It was de riguer for creative types to drink. And discover the underbelly of life. Apparently, it made us more creative. As the head of creative at DDB, I had to show leadership in this role by partaking in this lifestyle. It was something I had refused to do. But temptation is a dark mistress…

From the first Long Lunch with seasoned drinkers of bottles of red when I had to be taken home blotto and was forgiven by Trina, long lunches became easier and easier- so easy that I would take the whole creative team out to the restaurant in the same building as our office called Landau’s supposedly to brainstorm. These became a heady mix of some good ideas before everything kicked in and it was time to see where to go for dinner. Thus began a one way ticket into the abyss with Dr Jeckyl and Mr Hide. One was with everyone and no one.

With my obsessive personality, The Long Lunch became binges without thinking how it was impacting my marriage or being a good father. On the good days, I would take Taryn to filming and recording sessions, sometimes feature her in commercials and even have her sing on jingles. It was my way of giving her confidence and shedding any shyness to become a stronger person. But she was just a little person and maybe I wasn’t allowing her to enjoy her childhood. I think about it, but what’s done is done. Constantly looking into the rear view mirror stops anyone from moving forward. Instead, it’s a series of U-turns and taking yet another guilt trip.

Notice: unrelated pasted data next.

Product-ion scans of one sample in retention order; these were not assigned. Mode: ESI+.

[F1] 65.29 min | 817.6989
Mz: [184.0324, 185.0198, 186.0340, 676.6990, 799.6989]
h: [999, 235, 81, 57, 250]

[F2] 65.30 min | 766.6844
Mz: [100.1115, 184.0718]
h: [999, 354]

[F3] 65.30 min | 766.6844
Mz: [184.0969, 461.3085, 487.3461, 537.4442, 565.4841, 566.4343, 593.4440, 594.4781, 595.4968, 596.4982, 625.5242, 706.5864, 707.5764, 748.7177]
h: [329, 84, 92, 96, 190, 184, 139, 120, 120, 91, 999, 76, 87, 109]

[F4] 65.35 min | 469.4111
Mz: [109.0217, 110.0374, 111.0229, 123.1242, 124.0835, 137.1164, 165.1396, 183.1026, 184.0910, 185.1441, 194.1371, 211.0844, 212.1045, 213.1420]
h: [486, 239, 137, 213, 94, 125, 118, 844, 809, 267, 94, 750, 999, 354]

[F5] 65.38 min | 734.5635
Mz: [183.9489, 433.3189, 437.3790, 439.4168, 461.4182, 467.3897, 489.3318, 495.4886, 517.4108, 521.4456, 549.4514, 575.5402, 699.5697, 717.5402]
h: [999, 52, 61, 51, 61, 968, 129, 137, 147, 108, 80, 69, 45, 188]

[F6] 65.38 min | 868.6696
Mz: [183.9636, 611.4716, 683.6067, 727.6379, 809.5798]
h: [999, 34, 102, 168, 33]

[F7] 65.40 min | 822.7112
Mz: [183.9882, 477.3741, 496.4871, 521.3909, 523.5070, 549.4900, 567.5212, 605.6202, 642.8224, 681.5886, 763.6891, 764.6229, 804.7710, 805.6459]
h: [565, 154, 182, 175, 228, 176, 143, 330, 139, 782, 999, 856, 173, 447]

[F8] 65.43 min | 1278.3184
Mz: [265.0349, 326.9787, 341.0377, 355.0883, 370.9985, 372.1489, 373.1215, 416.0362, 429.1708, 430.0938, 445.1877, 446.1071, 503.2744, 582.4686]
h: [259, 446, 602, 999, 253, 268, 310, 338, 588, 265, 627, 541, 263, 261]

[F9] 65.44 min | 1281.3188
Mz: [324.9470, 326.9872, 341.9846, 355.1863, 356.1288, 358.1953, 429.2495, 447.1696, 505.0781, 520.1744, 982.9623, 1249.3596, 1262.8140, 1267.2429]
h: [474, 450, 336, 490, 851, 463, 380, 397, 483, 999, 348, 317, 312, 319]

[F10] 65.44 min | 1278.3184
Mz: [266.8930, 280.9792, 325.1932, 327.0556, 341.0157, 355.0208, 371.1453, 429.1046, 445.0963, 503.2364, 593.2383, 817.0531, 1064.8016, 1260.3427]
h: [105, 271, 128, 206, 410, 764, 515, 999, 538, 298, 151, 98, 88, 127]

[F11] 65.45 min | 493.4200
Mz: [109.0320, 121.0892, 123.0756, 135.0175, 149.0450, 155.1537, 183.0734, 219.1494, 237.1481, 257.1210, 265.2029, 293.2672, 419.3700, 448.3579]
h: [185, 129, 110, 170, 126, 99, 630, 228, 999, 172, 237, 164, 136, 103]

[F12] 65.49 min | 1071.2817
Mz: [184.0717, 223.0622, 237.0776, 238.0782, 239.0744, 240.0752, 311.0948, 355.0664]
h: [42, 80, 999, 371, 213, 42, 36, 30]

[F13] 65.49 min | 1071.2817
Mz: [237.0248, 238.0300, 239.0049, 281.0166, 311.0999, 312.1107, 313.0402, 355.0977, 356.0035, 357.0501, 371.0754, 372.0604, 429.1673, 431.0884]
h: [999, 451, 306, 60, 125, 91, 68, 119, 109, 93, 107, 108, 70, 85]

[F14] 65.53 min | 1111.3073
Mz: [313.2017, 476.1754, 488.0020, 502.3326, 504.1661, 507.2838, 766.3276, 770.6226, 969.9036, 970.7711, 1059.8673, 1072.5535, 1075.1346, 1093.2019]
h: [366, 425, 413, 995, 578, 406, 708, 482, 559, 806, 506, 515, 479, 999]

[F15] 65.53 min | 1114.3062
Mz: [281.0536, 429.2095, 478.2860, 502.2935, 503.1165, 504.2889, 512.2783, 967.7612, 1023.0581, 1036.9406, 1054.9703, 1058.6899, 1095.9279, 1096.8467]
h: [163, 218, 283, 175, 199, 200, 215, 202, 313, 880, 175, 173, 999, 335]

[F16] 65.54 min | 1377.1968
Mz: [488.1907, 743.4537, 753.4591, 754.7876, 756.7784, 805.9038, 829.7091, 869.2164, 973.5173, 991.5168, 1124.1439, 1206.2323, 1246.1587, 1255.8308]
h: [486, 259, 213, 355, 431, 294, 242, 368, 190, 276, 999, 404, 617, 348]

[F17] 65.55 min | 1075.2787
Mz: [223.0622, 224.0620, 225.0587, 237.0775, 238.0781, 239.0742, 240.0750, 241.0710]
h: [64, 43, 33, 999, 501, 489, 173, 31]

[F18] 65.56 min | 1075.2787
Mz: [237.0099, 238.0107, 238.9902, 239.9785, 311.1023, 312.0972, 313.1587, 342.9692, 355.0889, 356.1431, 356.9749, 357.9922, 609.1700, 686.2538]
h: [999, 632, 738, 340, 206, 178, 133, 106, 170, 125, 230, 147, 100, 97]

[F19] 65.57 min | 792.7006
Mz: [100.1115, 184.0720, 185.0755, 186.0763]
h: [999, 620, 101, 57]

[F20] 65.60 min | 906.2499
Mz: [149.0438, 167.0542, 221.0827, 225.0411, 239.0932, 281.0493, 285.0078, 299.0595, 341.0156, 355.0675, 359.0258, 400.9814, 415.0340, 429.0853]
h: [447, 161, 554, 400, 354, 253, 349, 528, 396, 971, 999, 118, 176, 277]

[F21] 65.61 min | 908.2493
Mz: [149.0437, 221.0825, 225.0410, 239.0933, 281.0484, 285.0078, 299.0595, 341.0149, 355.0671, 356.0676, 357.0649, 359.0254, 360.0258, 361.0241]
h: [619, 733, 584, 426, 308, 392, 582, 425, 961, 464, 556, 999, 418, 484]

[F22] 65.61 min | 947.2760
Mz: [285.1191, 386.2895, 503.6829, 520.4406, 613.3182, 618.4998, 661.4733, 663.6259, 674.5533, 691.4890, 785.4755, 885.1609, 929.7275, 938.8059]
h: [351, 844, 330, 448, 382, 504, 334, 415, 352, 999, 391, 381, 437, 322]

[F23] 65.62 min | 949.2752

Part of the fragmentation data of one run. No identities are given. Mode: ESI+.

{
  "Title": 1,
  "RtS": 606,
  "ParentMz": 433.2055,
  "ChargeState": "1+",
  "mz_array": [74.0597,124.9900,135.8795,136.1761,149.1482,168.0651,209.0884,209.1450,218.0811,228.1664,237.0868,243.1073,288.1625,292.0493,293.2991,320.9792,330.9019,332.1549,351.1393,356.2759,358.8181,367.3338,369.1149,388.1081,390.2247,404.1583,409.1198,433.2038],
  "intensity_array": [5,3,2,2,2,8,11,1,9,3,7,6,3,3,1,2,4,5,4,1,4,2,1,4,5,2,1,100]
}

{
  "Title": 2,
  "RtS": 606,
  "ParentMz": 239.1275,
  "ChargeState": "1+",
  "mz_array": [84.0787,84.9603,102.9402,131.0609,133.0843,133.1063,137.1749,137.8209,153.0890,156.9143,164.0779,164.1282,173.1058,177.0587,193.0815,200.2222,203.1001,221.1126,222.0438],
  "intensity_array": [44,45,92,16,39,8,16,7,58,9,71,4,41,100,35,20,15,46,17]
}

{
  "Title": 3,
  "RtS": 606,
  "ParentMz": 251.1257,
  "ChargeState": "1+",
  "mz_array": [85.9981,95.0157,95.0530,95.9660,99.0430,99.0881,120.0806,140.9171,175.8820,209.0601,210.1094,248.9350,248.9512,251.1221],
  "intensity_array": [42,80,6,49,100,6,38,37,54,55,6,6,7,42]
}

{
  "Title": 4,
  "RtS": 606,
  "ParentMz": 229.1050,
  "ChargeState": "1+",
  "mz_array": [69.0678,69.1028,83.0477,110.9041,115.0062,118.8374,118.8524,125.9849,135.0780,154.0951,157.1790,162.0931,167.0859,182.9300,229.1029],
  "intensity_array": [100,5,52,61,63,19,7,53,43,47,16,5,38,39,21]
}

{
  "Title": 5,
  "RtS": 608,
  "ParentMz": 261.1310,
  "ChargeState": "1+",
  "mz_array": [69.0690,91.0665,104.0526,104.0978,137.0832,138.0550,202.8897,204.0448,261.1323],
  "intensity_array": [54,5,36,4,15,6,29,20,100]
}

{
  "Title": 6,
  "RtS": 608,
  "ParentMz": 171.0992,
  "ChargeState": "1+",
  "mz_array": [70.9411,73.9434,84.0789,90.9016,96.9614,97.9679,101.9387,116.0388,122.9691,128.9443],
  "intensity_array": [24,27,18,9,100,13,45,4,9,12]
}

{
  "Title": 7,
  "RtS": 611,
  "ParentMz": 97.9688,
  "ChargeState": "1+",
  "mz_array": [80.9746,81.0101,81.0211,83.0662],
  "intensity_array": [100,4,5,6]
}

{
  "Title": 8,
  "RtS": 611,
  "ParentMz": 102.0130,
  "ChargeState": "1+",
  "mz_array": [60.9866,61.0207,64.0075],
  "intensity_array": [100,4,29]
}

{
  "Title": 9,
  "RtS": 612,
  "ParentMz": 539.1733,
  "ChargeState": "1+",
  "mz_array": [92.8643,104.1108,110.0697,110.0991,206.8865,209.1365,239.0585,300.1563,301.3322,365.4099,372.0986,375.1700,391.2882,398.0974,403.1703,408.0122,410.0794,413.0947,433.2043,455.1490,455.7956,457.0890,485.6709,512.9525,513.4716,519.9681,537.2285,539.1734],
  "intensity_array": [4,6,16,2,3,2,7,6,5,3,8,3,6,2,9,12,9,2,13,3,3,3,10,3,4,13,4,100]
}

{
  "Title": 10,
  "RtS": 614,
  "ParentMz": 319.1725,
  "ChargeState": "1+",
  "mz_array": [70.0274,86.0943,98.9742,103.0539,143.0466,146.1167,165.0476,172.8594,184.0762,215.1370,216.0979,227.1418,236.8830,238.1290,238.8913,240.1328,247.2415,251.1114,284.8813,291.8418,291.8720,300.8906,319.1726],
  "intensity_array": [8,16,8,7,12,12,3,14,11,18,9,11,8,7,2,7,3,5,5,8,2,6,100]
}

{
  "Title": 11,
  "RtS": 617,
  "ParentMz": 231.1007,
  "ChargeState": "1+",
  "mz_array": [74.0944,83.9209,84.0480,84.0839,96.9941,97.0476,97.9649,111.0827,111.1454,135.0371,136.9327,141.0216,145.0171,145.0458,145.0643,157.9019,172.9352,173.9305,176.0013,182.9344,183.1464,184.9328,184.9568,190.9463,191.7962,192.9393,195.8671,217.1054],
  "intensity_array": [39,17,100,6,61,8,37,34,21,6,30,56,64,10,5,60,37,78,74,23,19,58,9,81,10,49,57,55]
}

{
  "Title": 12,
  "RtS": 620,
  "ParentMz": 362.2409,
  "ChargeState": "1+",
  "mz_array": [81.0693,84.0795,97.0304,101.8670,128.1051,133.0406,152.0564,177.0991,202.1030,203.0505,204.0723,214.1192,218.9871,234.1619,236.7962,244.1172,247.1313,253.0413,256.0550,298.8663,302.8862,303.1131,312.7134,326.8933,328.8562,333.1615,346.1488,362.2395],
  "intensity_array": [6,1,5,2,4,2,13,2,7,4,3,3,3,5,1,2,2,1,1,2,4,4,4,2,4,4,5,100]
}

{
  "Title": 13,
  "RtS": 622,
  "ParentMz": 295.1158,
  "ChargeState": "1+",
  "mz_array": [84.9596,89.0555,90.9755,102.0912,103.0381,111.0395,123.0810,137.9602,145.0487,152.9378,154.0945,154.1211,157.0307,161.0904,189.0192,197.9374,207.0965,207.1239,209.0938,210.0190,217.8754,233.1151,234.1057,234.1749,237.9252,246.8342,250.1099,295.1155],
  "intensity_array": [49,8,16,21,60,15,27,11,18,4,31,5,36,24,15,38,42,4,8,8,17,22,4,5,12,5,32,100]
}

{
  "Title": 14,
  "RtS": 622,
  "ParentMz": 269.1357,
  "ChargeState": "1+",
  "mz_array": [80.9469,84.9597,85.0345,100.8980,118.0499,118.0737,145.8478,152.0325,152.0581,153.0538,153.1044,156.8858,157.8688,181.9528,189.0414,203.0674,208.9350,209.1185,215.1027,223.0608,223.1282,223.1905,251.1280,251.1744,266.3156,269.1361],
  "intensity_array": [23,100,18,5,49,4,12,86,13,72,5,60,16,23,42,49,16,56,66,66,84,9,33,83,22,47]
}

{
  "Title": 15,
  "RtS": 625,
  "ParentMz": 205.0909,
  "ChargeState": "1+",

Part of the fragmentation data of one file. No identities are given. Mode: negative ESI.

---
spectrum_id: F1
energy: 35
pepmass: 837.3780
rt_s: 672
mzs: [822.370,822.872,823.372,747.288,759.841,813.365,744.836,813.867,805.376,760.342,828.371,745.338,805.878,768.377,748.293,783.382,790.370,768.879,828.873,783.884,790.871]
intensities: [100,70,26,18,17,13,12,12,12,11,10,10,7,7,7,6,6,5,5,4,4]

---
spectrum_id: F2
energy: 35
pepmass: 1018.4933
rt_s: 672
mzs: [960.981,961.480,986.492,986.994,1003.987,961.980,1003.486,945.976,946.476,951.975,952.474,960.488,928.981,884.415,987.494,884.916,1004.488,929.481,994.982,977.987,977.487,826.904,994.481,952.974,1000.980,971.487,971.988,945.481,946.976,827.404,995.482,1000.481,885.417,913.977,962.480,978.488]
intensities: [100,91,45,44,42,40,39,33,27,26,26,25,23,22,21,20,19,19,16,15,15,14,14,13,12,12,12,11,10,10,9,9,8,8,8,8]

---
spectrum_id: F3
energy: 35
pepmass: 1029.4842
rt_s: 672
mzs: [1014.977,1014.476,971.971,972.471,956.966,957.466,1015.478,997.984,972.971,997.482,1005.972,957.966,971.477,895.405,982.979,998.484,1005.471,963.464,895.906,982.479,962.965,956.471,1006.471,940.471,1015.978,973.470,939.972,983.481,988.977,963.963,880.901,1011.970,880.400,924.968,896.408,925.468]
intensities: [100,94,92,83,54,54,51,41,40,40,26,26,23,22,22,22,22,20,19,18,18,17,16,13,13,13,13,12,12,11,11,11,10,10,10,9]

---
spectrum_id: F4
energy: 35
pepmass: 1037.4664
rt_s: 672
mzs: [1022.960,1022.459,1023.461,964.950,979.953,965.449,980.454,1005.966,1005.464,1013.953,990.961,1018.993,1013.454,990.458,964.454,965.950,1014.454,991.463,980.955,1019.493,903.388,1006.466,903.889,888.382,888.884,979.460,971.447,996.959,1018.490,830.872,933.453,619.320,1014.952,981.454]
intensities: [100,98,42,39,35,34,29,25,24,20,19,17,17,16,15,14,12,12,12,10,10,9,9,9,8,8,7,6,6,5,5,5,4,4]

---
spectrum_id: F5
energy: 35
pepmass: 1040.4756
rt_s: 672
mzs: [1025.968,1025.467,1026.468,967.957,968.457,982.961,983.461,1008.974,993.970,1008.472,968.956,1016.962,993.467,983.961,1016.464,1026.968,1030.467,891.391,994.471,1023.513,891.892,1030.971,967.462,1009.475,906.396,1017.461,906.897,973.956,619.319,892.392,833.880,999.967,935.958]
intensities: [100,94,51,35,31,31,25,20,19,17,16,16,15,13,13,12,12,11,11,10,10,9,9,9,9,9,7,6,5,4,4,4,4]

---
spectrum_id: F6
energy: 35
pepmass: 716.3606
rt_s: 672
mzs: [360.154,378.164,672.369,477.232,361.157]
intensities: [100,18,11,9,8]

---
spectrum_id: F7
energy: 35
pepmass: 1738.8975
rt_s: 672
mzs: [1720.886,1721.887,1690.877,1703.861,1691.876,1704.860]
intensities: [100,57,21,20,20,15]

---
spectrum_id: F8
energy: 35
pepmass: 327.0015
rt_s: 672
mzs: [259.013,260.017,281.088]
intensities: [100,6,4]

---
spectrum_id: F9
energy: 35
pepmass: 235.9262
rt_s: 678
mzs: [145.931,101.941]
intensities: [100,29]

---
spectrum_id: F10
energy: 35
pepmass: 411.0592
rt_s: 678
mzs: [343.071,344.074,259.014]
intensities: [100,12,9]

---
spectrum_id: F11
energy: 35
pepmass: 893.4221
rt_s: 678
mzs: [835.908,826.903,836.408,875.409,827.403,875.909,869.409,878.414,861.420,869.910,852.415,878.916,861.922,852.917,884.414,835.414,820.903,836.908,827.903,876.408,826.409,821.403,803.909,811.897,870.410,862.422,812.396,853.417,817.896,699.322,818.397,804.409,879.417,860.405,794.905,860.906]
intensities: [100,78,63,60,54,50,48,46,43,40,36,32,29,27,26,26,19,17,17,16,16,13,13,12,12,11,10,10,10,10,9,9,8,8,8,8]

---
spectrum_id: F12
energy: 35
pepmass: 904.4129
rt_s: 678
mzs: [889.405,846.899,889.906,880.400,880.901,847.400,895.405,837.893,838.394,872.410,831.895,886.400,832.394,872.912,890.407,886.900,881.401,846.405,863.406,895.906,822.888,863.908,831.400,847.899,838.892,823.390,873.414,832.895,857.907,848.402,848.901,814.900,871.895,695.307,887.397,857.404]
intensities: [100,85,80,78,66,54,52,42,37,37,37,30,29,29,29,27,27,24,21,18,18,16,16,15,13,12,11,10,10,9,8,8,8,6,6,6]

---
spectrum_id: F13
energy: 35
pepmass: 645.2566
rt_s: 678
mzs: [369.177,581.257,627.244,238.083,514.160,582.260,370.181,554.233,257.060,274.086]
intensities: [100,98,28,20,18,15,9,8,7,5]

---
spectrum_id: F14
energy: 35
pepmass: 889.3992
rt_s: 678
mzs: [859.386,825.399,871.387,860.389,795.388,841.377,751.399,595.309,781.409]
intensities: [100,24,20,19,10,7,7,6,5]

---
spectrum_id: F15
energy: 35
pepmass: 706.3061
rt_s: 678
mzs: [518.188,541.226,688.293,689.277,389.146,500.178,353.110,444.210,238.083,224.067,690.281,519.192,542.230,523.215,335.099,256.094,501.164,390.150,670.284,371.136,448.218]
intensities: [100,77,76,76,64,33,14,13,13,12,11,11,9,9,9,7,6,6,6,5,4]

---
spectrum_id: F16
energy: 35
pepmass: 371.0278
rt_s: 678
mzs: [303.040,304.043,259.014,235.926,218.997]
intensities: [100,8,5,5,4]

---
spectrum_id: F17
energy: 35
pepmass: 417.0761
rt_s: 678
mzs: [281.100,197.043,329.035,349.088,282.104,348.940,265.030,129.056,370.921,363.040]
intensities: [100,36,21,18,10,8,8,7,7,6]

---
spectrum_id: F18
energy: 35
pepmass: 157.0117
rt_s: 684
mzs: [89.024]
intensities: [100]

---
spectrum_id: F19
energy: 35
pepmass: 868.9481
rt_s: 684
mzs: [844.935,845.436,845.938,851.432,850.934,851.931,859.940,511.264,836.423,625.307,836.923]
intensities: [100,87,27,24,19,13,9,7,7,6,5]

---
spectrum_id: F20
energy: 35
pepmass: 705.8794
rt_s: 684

My mind is changing course again
It always heads back your way
My heart is beating faster than a
roller coaster drum
It’s chasing after all those romantic days
A time when nothing else mattered
Except for you and me
When no one else came in the way
There was no one else with that second key


To be continued…